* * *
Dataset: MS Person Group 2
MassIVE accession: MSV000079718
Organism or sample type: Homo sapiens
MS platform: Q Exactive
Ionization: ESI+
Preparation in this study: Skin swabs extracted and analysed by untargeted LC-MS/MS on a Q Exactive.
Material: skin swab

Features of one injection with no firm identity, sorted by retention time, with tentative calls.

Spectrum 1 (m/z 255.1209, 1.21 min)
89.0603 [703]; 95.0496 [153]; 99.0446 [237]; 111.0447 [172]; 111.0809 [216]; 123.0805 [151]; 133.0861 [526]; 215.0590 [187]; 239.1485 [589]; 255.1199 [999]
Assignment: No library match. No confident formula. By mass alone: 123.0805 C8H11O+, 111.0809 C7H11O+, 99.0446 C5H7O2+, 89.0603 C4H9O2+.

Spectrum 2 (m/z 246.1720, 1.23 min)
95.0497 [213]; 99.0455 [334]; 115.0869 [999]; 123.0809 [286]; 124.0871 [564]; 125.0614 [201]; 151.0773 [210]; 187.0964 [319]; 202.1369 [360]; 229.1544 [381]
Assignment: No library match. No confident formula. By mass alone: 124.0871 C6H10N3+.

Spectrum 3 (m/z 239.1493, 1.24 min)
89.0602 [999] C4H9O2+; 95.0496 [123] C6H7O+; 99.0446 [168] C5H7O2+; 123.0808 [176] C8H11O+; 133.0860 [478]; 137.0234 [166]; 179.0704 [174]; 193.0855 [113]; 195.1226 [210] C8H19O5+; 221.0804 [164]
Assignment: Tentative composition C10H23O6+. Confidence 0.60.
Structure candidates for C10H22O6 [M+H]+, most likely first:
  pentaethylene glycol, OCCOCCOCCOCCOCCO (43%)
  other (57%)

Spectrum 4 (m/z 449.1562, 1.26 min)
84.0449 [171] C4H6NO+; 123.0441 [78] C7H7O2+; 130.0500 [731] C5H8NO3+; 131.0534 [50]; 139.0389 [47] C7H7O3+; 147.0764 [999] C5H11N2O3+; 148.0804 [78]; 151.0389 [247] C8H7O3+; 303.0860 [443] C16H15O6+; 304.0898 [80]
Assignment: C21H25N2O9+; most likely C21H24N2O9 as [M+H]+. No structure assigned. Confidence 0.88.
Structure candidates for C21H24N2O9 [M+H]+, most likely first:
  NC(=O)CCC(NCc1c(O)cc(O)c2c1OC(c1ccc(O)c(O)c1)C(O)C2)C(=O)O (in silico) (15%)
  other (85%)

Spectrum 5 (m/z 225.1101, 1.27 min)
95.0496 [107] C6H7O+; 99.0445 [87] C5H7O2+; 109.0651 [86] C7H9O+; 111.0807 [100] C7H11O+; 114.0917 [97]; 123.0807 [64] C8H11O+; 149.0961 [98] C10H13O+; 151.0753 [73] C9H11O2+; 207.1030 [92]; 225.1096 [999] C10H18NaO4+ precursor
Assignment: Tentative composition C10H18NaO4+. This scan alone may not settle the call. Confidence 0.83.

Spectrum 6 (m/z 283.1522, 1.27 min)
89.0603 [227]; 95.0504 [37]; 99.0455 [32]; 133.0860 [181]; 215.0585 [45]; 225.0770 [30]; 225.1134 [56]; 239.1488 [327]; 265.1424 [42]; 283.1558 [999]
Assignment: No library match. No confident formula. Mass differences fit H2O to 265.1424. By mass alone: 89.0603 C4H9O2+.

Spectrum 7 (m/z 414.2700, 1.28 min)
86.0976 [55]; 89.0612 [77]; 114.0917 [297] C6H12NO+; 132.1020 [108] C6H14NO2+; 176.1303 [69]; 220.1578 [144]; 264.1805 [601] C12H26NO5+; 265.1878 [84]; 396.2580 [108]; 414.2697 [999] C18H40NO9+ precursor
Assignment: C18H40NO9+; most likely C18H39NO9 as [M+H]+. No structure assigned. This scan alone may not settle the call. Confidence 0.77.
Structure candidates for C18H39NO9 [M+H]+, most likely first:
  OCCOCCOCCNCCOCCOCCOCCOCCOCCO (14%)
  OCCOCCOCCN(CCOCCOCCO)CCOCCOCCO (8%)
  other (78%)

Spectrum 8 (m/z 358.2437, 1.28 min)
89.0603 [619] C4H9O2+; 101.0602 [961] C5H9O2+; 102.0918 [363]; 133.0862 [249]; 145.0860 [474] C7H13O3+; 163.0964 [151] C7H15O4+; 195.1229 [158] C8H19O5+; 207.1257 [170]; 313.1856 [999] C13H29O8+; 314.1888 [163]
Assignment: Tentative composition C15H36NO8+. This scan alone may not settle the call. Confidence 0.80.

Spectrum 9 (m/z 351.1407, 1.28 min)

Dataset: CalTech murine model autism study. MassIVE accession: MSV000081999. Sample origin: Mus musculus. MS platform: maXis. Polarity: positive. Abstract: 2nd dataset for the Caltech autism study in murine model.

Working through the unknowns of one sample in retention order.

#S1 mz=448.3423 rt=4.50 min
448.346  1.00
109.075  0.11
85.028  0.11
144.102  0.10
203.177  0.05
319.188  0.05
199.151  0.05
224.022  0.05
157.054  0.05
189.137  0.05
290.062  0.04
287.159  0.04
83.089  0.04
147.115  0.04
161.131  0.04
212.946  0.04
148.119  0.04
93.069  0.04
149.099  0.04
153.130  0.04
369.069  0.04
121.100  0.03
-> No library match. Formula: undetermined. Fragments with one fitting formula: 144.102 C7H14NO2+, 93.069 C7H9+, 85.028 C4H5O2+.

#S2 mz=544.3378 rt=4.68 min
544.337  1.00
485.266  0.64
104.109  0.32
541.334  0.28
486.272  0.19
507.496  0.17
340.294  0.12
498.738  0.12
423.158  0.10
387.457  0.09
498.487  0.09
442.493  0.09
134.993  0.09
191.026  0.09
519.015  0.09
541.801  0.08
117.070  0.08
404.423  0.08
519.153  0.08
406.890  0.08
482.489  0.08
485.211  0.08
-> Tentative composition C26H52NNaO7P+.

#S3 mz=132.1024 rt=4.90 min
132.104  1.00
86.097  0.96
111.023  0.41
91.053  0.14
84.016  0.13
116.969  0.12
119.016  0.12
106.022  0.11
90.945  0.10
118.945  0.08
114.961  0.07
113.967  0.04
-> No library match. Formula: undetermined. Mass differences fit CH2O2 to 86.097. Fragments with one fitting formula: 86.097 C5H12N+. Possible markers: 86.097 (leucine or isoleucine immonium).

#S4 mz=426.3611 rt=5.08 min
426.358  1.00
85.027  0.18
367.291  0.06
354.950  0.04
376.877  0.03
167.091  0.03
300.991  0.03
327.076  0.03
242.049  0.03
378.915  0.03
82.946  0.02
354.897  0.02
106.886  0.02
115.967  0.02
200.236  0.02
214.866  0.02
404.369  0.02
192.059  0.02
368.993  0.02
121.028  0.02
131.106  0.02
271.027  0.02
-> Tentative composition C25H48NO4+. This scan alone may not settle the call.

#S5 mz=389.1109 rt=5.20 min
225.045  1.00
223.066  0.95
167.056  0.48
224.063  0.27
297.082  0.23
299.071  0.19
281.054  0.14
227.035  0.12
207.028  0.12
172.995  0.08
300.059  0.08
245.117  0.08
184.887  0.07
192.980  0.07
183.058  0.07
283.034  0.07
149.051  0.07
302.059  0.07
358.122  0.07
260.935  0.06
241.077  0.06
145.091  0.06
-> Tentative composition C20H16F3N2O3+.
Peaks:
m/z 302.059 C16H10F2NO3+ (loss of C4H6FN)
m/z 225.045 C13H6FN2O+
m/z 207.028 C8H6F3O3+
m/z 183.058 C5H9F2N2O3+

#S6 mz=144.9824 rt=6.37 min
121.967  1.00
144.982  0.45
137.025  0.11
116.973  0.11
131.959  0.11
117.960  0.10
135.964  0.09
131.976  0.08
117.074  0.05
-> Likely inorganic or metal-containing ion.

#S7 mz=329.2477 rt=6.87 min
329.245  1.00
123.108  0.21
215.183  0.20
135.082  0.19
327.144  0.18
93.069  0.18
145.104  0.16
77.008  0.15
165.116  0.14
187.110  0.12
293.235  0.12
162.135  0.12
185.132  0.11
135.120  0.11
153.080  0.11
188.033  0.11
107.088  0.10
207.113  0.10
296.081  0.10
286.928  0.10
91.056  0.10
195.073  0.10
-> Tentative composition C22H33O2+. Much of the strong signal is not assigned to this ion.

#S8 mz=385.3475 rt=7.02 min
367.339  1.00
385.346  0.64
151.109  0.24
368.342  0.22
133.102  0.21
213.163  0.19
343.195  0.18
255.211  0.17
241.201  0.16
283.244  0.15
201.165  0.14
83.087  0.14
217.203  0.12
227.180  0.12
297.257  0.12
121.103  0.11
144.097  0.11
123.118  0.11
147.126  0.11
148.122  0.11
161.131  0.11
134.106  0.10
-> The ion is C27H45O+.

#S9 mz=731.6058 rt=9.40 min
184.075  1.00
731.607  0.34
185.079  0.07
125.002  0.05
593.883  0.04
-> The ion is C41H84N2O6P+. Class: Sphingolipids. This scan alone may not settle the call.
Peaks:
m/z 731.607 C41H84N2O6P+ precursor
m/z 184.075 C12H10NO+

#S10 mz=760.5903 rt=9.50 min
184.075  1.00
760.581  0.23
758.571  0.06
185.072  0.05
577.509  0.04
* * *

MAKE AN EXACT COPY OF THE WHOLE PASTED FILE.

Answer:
Dataset: MS Person Group 2
MassIVE accession: MSV000079718
Organism or sample type: Homo sapiens
MS platform: Q Exactive
Ionization: ESI+
Preparation in this study: Skin swabs extracted and analysed by untargeted LC-MS/MS on a Q Exactive.
Material: skin swab

Features of one injection with no firm identity, sorted by retention time, with tentative calls.

Spectrum 1 (m/z 255.1209, 1.21 min)
89.0603 [703]; 95.0496 [153]; 99.0446 [237]; 111.0447 [172]; 111.0809 [216]; 123.0805 [151]; 133.0861 [526]; 215.0590 [187]; 239.1485 [589]; 255.1199 [999]
Assignment: No library match. No confident formula. By mass alone: 123.0805 C8H11O+, 111.0809 C7H11O+, 99.0446 C5H7O2+, 89.0603 C4H9O2+.

Spectrum 2 (m/z 246.1720, 1.23 min)
95.0497 [213]; 99.0455 [334]; 115.0869 [999]; 123.0809 [286]; 124.0871 [564]; 125.0614 [201]; 151.0773 [210]; 187.0964 [319]; 202.1369 [360]; 229.1544 [381]
Assignment: No library match. No confident formula. By mass alone: 124.0871 C6H10N3+.

Spectrum 3 (m/z 239.1493, 1.24 min)
89.0602 [999] C4H9O2+; 95.0496 [123] C6H7O+; 99.0446 [168] C5H7O2+; 123.0808 [176] C8H11O+; 133.0860 [478]; 137.0234 [166]; 179.0704 [174]; 193.0855 [113]; 195.1226 [210] C8H19O5+; 221.0804 [164]
Assignment: Tentative composition C10H23O6+. Confidence 0.60.
Structure candidates for C10H22O6 [M+H]+, most likely first:
  pentaethylene glycol, OCCOCCOCCOCCOCCO (43%)
  other (57%)

Spectrum 4 (m/z 449.1562, 1.26 min)
84.0449 [171] C4H6NO+; 123.0441 [78] C7H7O2+; 130.0500 [731] C5H8NO3+; 131.0534 [50]; 139.0389 [47] C7H7O3+; 147.0764 [999] C5H11N2O3+; 148.0804 [78]; 151.0389 [247] C8H7O3+; 303.0860 [443] C16H15O6+; 304.0898 [80]
Assignment: C21H25N2O9+; most likely C21H24N2O9 as [M+H]+. No structure assigned. Confidence 0.88.
Structure candidates for C21H24N2O9 [M+H]+, most likely first:
  NC(=O)CCC(NCc1c(O)cc(O)c2c1OC(c1ccc(O)c(O)c1)C(O)C2)C(=O)O (in silico) (15%)
  other (85%)

Spectrum 5 (m/z 225.1101, 1.27 min)
95.0496 [107] C6H7O+; 99.0445 [87] C5H7O2+; 109.0651 [86] C7H9O+; 111.0807 [100] C7H11O+; 114.0917 [97]; 123.0807 [64] C8H11O+; 149.0961 [98] C10H13O+; 151.0753 [73] C9H11O2+; 207.1030 [92]; 225.1096 [999] C10H18NaO4+ precursor
Assignment: Tentative composition C10H18NaO4+. This scan alone may not settle the call. Confidence 0.83.

Spectrum 6 (m/z 283.1522, 1.27 min)
89.0603 [227]; 95.0504 [37]; 99.0455 [32]; 133.0860 [181]; 215.0585 [45]; 225.0770 [30]; 225.1134 [56]; 239.1488 [327]; 265.1424 [42]; 283.1558 [999]
Assignment: No library match. No confident formula. Mass differences fit H2O to 265.1424. By mass alone: 89.0603 C4H9O2+.

Spectrum 7 (m/z 414.2700, 1.28 min)
86.0976 [55]; 89.0612 [77]; 114.0917 [297] C6H12NO+; 132.1020 [108] C6H14NO2+; 176.1303 [69]; 220.1578 [144]; 264.1805 [601] C12H26NO5+; 265.1878 [84]; 396.2580 [108]; 414.2697 [999] C18H40NO9+ precursor
Assignment: C18H40NO9+; most likely C18H39NO9 as [M+H]+. No structure assigned. This scan alone may not settle the call. Confidence 0.77.
Structure candidates for C18H39NO9 [M+H]+, most likely first:
  OCCOCCOCCNCCOCCOCCOCCOCCOCCO (14%)
  OCCOCCOCCN(CCOCCOCCO)CCOCCOCCO (8%)
  other (78%)

Spectrum 8 (m/z 358.2437, 1.28 min)
89.0603 [619] C4H9O2+; 101.0602 [961] C5H9O2+; 102.0918 [363]; 133.0862 [249]; 145.0860 [474] C7H13O3+; 163.0964 [151] C7H15O4+; 195.1229 [158] C8H19O5+; 207.1257 [170]; 313.1856 [999] C13H29O8+; 314.1888 [163]
Assignment: Tentative composition C15H36NO8+. This scan alone may not settle the call. Confidence 0.80.

Spectrum 9 (m/z 351.1407, 1.28 min)

Dataset: CalTech murine model autism study. MassIVE accession: MSV000081999. Sample origin: Mus musculus. MS platform: maXis. Polarity: positive. Abstract: 2nd dataset for the Caltech autism study in murine model.

Working through the unknowns of one sample in retention order.

#S1 mz=448.3423 rt=4.50 min
448.346  1.00
109.075  0.11
85.028  0.11
144.102  0.10
203.177  0.05
319.188  0.05
199.151  0.05
224.022  0.05
157.054  0.05
189.137  0.05
290.062  0.04
287.159  0.04
83.089  0.04
147.115  0.04
161.131  0.04
212.946  0.04
148.119  0.04
93.069  0.04
149.099  0.04
153.130  0.04
369.069  0.04
121.100  0.03
-> No library match. Formula: undetermined. Fragments with one fitting formula: 144.102 C7H14NO2+, 93.069 C7H9+, 85.028 C4H5O2+.

#S2 mz=544.3378 rt=4.68 min
544.337  1.00
485.266  0.64
104.109  0.32
541.334  0.28
486.272  0.19
507.496  0.17
340.294  0.12
498.738  0.12
423.158  0.10
387.457  0.09
498.487  0.09
442.493  0.09
134.993  0.09
191.026  0.09
519.015  0.09
541.801  0.08
117.070  0.08
404.423  0.08
519.153  0.08
406.890  0.08
482.489  0.08
485.211  0.08
-> Tentative composition C26H52NNaO7P+.

#S3 mz=132.1024 rt=4.90 min
132.104  1.00
86.097  0.96
111.023  0.41
91.053  0.14
84.016  0.13
116.969  0.12
119.016  0.12
106.022  0.11
90.945  0.10
118.945  0.08
114.961  0.07
113.967  0.04
-> No library match. Formula: undetermined. Mass differences fit CH2O2 to 86.097. Fragments with one fitting formula: 86.097 C5H12N+. Possible markers: 86.097 (leucine or isoleucine immonium).

#S4 mz=426.3611 rt=5.08 min
426.358  1.00
85.027  0.18
367.291  0.06
354.950  0.04
376.877  0.03
167.091  0.03
300.991  0.03
327.076  0.03
242.049  0.03
378.915  0.03
82.946  0.02
354.897  0.02
106.886  0.02
115.967  0.02
200.236  0.02
214.866  0.02
404.369  0.02
192.059  0.02
368.993  0.02
121.028  0.02
131.106  0.02
271.027  0.02
-> Tentative composition C25H48NO4+. This scan alone may not settle the call.

#S5 mz=389.1109 rt=5.20 min
225.045  1.00
223.066  0.95
167.056  0.48
224.063  0.27
297.082  0.23
299.071  0.19
281.054  0.14
227.035  0.12
207.028  0.12
172.995  0.08
300.059  0.08
245.117  0.08
184.887  0.07
192.980  0.07
183.058  0.07
283.034  0.07
149.051  0.07
302.059  0.07
358.122  0.07
260.935  0.06
241.077  0.06
145.091  0.06
-> Tentative composition C20H16F3N2O3+.
Peaks:
m/z 302.059 C16H10F2NO3+ (loss of C4H6FN)
m/z 225.045 C13H6FN2O+
m/z 207.028 C8H6F3O3+
m/z 183.058 C5H9F2N2O3+

#S6 mz=144.9824 rt=6.37 min
121.967  1.00
144.982  0.45
137.025  0.11
116.973  0.11
131.959  0.11
117.960  0.10
135.964  0.09
131.976  0.08
117.074  0.05
-> Likely inorganic or metal-containing ion.

#S7 mz=329.2477 rt=6.87 min
329.245  1.00
123.108  0.21
215.183  0.20
135.082  0.19
327.144  0.18
93.069  0.18
145.104  0.16
77.008  0.15
165.116  0.14
187.110  0.12
293.235  0.12
162.135  0.12
185.132  0.11
135.120  0.11
153.080  0.11
188.033  0.11
107.088  0.10
207.113  0.10
296.081  0.10
286.928  0.10
91.056  0.10
195.073  0.10
-> Tentative composition C22H33O2+. Much of the strong signal is not assigned to this ion.

#S8 mz=385.3475 rt=7.02 min
367.339  1.00
385.346  0.64
151.109  0.24
368.342  0.22
133.102  0.21
213.163  0.19
343.195  0.18
255.211  0.17
241.201  0.16
283.244  0.15
201.165  0.14
83.087  0.14
217.203  0.12
227.180  0.12
297.257  0.12
121.103  0.11
144.097  0.11
123.118  0.11
147.126  0.11
148.122  0.11
161.131  0.11
134.106  0.10
-> The ion is C27H45O+.

#S9 mz=731.6058 rt=9.40 min
184.075  1.00
731.607  0.34
185.079  0.07
125.002  0.05
593.883  0.04
-> The ion is C41H84N2O6P+. Class: Sphingolipids. This scan alone may not settle the call.
Peaks:
m/z 731.607 C41H84N2O6P+ precursor
m/z 184.075 C12H10NO+

#S10 mz=760.5903 rt=9.50 min
184.075  1.00
760.581  0.23
758.571  0.06
185.072  0.05
577.509  0.04